1. Computers
  2. Display Drivers
  3. Graphics Cards
  4. Memory
  5. Motherboards
  6. Processors
  7. Software
  8. Storage
  9. Operating Systems


Facebook RSS Twitter Twitter Google Plus


Phoronix Test Suite

OpenBenchmarking Benchmarking Platform
Phoromatic Test Orchestration

Wayland Work Towards State Machine For Display Control

Wayland

Published on 24 February 2012 12:11 PM EST
Written by Michael Larabel in Wayland
Comment On This Article

Tiago Vignatti on Friday published initial code seeking comments regarding a state machine for display control on the Wayland Display Server.

While Wayland is nearing version 1.0, there's many items left to be addressed with this next-generation display server architecture. One of the big open items is handling of changing mode-setting and other display control settings, i.e. what RandR (the Resize and Rotate extension) is to X.Org. Tiago published some initial "RFC" code for Wayland that implements a state machine for display control.

What his state machine handles right now is backlight control and DPMS. DPMS, or Display Power Management Signalling, is what can allow the monitor to be shut-off after a period of inactivity. DPMS has been part of the VESA specification for nearly two decades.

His set of patches add about 200 lines of code to Wayland. In the end for the Wayland compositor it implements the state machine to allow moving from display on to display dim to display screensaver and then finally display off (DPMS). The state changes are based upon the time of user idleness. Right now this is being backed by just a single timer in Wayland.

Kristian Høgsberg, the founder of Wayland and fellow Intel engineer to Tiago, already responded that they've already been working on DPMS and backlight support for the Weston reference implementation, so they want to do that first. The approach they are doing with that implementation is slightly different from Vignatti's work.

For those interested in the Wayland state machine patch-set can be found on the project's mailing list.

About The Author
Michael Larabel is the principal author of Phoronix.com and founded the web-site in 2004 with a focus on enriching the Linux hardware experience and being the largest web-site devoted to Linux hardware reviews, particularly for products relevant to Linux gamers and enthusiasts but also commonly reviewing servers/workstations and embedded Linux devices. Michael has written more than 10,000 articles covering the state of Linux hardware support, Linux performance, graphics hardware drivers, and other topics. Michael is also the lead developer of the Phoronix Test Suite, Phoromatic, and OpenBenchmarking.org automated testing software. He can be followed via and or contacted via .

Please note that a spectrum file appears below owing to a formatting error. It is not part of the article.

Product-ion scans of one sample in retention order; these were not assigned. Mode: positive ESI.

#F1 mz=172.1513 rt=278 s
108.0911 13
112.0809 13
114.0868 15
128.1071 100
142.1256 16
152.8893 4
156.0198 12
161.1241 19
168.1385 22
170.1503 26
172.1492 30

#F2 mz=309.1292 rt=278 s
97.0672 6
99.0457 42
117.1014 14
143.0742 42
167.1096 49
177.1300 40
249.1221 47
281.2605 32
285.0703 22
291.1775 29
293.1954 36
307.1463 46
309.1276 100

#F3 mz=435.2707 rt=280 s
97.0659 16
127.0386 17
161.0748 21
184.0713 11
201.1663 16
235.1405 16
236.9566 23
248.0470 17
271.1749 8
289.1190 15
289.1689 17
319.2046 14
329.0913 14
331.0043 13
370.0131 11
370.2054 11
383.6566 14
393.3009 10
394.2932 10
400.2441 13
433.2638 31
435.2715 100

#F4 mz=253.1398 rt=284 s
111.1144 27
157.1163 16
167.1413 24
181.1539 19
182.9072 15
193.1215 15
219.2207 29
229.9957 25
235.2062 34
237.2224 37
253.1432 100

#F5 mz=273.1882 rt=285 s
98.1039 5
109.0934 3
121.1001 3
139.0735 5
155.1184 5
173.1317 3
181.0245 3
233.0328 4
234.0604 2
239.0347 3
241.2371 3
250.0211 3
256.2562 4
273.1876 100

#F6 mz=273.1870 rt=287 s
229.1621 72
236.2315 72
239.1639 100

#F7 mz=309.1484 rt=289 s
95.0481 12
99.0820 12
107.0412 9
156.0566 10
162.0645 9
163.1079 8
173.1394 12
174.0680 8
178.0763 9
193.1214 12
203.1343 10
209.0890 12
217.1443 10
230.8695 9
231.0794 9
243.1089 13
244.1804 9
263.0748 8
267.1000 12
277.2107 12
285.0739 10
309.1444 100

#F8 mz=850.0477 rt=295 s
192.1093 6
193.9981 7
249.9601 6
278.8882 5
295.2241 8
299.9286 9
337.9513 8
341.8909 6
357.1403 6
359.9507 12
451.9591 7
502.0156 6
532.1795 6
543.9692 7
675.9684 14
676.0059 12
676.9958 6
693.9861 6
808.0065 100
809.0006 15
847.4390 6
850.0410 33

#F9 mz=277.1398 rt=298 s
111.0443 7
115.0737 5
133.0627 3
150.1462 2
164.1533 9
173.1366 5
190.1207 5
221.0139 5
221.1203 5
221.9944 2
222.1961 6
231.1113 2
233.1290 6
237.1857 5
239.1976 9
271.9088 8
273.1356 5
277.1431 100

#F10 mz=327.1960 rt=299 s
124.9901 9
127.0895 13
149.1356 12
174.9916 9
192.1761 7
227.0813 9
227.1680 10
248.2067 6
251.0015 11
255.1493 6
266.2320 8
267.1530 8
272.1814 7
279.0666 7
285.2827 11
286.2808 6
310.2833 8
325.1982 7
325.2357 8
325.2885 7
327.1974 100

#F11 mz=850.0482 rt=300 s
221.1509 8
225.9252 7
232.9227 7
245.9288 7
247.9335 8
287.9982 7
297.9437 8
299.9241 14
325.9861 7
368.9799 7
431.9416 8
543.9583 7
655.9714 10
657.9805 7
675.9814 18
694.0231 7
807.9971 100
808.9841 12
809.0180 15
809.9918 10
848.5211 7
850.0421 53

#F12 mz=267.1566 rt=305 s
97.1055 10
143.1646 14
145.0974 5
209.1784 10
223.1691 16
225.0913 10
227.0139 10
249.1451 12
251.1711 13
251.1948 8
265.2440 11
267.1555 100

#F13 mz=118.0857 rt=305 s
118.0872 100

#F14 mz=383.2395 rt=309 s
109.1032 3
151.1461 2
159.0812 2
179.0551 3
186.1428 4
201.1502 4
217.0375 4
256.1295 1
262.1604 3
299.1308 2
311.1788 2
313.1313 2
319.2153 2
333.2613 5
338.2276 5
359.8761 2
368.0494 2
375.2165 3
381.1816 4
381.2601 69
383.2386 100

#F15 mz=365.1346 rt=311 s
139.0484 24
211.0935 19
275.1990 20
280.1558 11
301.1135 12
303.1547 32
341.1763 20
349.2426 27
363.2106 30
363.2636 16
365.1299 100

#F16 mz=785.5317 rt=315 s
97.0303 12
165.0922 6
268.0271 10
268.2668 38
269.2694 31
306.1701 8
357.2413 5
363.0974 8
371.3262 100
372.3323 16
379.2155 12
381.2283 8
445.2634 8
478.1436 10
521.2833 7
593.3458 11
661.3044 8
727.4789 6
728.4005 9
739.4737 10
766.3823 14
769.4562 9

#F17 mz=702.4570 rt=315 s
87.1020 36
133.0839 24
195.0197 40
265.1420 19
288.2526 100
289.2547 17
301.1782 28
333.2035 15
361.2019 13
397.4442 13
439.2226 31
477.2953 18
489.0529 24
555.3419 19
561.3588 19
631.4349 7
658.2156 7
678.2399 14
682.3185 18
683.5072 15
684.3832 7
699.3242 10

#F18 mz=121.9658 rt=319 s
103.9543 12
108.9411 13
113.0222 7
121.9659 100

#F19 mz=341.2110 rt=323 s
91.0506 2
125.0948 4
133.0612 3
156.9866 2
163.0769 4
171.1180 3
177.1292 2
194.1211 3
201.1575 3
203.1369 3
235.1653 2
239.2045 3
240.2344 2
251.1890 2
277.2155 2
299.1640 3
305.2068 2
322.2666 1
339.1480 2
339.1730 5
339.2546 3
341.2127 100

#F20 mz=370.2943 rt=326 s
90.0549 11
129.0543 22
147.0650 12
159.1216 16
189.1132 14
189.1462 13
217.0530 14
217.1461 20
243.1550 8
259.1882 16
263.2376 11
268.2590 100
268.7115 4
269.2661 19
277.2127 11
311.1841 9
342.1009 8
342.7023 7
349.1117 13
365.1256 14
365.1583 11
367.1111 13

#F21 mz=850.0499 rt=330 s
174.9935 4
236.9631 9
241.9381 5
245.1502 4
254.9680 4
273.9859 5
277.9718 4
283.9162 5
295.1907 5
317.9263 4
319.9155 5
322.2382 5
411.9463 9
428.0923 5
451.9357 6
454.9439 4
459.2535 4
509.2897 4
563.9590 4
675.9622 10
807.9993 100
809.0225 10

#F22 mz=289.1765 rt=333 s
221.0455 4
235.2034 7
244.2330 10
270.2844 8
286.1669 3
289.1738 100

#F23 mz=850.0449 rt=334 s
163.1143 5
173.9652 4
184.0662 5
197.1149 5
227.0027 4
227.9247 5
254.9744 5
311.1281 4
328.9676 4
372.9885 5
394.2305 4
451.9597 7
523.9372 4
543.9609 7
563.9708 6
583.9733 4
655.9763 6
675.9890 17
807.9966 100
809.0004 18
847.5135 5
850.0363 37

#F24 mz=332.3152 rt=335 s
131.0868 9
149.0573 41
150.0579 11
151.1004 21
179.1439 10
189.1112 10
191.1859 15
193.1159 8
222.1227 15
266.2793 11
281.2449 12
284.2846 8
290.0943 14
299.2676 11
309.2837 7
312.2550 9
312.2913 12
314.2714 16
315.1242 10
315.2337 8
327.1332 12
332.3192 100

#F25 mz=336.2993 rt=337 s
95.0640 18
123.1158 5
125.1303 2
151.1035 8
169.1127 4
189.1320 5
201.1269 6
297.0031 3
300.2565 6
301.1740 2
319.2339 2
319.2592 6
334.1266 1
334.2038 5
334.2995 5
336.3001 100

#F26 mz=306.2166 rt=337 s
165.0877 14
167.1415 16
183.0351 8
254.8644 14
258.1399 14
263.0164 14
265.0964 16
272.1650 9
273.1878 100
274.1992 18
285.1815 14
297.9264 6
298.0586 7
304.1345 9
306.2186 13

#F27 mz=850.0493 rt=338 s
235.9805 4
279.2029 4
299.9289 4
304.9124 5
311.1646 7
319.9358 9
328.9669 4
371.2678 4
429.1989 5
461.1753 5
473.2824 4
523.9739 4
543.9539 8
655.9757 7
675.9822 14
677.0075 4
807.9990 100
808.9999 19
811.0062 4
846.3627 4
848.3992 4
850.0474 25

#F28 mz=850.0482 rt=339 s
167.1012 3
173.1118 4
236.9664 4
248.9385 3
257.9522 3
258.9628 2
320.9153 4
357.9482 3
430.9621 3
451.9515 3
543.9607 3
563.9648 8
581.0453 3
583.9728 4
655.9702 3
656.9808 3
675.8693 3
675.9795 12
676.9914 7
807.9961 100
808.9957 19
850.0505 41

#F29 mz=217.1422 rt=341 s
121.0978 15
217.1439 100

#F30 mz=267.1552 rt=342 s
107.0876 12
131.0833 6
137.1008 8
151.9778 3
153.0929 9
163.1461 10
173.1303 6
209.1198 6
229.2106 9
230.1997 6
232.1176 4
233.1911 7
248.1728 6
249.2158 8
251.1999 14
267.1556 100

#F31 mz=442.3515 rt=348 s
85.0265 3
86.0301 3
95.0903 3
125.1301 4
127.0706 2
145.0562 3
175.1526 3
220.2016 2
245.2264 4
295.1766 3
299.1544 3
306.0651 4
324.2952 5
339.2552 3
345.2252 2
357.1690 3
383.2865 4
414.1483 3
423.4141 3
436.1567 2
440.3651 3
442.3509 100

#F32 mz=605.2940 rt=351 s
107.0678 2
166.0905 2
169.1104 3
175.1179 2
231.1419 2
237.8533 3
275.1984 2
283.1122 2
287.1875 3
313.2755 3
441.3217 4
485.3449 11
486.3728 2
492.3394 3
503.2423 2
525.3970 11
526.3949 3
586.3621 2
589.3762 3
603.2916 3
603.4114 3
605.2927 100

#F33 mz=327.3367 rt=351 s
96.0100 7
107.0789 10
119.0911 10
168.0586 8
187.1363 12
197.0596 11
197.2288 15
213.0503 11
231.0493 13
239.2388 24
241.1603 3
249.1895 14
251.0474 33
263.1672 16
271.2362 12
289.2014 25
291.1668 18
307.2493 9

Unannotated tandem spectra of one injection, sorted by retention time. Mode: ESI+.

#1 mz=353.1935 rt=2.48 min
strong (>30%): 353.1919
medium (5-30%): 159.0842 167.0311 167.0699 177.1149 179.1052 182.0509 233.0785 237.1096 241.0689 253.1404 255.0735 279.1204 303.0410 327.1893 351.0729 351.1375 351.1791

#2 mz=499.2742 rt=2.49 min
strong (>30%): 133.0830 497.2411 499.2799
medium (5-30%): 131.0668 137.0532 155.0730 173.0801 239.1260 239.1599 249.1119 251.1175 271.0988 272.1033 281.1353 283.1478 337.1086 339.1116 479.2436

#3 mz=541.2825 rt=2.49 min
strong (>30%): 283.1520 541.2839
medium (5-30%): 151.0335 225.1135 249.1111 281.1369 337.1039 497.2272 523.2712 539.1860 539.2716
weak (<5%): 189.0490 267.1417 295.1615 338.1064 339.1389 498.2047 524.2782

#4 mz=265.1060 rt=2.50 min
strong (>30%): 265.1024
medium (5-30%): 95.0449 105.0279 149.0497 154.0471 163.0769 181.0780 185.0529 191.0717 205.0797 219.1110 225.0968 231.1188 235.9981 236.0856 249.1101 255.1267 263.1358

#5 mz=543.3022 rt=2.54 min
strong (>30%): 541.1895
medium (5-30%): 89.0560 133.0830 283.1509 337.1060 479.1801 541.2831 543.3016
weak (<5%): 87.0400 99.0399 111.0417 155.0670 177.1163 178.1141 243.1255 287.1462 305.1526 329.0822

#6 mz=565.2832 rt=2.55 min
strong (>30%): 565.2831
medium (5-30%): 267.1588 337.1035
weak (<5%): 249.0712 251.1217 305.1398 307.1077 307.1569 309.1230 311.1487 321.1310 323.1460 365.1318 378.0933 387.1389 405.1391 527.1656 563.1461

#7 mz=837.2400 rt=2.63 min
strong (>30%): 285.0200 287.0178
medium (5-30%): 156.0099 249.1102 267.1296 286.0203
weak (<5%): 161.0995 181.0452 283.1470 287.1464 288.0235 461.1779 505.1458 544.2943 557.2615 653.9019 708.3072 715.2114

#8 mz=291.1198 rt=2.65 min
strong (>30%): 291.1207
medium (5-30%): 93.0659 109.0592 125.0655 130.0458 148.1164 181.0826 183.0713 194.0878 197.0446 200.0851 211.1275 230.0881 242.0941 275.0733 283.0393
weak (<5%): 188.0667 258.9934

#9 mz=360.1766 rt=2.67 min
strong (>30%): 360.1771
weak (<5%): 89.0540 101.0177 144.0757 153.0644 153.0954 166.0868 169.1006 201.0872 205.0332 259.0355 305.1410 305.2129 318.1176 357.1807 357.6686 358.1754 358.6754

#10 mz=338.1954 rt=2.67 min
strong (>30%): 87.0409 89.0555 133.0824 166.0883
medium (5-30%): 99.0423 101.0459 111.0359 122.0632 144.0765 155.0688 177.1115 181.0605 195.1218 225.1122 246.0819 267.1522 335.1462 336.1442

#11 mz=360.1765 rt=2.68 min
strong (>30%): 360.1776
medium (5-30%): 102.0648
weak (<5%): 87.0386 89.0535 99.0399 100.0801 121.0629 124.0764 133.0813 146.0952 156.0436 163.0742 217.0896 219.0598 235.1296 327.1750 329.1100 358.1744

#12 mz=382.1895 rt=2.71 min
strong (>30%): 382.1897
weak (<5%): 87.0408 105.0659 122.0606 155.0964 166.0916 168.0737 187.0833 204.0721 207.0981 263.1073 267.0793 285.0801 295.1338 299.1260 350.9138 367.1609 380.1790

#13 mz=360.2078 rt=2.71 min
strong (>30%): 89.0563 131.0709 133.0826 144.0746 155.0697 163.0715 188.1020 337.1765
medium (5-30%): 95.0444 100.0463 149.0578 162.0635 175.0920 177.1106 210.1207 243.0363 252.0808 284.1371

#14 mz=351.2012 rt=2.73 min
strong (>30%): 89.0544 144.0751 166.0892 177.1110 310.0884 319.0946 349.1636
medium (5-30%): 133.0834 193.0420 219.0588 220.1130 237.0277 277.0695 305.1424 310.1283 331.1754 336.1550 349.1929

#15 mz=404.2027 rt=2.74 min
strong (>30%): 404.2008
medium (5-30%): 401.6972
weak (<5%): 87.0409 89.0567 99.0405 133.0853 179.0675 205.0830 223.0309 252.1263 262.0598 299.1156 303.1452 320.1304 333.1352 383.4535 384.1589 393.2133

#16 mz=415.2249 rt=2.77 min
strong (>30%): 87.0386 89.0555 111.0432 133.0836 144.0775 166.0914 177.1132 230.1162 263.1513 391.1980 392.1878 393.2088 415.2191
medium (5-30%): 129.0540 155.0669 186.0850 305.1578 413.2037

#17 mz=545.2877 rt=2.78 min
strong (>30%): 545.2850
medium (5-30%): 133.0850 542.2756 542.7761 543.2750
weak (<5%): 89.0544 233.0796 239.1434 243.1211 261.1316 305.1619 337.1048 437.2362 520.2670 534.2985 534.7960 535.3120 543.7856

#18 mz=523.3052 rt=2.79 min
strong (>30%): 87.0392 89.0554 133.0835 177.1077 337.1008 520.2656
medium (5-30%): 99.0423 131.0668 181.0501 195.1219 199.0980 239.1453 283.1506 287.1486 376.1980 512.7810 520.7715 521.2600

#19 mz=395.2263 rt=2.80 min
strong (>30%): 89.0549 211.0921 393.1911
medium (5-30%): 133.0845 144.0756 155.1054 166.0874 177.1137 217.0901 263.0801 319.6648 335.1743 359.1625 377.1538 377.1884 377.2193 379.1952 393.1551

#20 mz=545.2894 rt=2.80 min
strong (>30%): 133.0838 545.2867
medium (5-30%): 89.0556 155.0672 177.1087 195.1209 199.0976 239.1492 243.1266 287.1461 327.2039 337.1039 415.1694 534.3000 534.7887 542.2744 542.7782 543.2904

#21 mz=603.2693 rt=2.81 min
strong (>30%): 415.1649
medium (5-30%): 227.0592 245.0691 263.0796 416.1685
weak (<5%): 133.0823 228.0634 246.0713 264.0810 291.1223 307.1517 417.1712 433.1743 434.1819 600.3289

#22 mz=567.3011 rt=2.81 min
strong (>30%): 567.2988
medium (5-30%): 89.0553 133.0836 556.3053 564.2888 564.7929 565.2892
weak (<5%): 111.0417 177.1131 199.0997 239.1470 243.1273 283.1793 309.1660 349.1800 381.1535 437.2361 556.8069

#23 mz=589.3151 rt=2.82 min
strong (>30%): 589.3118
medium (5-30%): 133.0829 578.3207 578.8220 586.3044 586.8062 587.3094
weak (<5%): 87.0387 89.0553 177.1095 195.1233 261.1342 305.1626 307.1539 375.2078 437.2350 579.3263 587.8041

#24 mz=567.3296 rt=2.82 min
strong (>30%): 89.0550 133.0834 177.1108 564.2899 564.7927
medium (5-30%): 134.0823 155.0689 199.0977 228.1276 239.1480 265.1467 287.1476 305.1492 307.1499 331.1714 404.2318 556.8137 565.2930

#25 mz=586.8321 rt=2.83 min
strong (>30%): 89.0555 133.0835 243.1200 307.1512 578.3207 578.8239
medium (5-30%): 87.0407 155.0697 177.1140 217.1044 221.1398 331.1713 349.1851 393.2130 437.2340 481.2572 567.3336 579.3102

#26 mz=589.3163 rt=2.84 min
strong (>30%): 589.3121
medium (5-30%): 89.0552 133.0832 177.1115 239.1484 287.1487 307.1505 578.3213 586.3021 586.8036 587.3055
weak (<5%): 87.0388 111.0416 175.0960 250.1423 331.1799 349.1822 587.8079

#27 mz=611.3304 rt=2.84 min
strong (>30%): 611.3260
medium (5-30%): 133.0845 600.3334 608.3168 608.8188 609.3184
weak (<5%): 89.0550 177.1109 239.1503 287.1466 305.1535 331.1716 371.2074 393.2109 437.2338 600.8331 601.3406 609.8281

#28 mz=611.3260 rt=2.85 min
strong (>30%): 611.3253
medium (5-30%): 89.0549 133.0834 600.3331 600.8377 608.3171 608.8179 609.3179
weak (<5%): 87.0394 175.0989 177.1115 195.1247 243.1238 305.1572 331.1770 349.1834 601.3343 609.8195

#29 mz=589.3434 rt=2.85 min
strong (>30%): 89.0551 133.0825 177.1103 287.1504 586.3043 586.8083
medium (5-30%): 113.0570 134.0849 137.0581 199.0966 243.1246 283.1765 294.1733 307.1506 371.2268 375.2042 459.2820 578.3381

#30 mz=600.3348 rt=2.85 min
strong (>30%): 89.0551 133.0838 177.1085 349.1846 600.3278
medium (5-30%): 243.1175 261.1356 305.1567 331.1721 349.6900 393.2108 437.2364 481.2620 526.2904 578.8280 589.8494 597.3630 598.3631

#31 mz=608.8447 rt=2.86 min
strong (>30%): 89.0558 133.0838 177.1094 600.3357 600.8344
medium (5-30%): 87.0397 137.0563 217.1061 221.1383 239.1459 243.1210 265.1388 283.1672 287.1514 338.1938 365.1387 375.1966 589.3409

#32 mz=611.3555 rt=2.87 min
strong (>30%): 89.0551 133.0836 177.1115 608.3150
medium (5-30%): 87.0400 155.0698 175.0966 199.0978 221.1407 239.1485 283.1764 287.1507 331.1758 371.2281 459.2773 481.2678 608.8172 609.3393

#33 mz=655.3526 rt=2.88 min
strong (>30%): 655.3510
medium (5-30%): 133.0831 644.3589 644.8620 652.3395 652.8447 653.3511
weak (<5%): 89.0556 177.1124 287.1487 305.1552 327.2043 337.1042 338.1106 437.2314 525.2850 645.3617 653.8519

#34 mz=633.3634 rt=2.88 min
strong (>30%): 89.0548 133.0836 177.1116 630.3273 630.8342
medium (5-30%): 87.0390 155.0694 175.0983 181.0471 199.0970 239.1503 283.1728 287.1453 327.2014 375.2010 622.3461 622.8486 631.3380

Latest Articles & Reviews
  1. Ubuntu 15.04 Offers Faster OpenGL For AMD Radeon GPUs On Open-Source
  2. Ubuntu 15.04 Brings Some Graphics Performance Improvements For Intel Haswell
  3. Sub-$20 802.11n USB WiFi Adapter That's Linux Friendly
  4. The Lenovo T450s Is Working Beautifully With Linux
  5. Linux 4.0 SSD EXT4 / Btrfs / XFS / F2FS Benchmarks
  6. Linux 4.0 Hard Drive Comparison With Six File-Systems
Latest Linux News
  1. Intel Bay Trail & Cherry Trail CPUs To Run Faster With Linux 4.1
  2. Debian 8.0 Jessie Released
  3. New Phoronix.com Web Server
  4. GCC 5.2 Will Come In Two To Three Months
  5. AMD FP3 Motherboard Ported To Coreboot
  6. The Difference In Optimizations Between NIR & GLSL
  7. OpenMandriva Lx 3 Alpha: Adds UEFI Support, Defaults To LXQt
  8. Systemd Kills Off Shutdownd
  9. There's Now More Than 1,100 Games On Steam For Linux
  10. Btrfs In Linux 4.1 Has Fixes For File-Systems Of 20 Terabytes & Up
Most Viewed News This Week
  1. AMD Releases New "AMDGPU" Linux Kernel Driver & Mesa Support
  2. Ubuntu's Desktop-Next Switching From .DEBs To Snappy
  3. My Favorite Computer Desk Of The Past Decade For Less Than $100
  4. AMD Open-Sources "Addrlib" From Catalyst
  5. Library Operating System (LibOS) For Linux Still Being Pursued
  6. Debian 8.0 Jessie Is Ready For Release This Weekend
  7. GIMP's Porting To GTK3 Continues
  8. Features Thus Far For The Linux 4.1 Kernel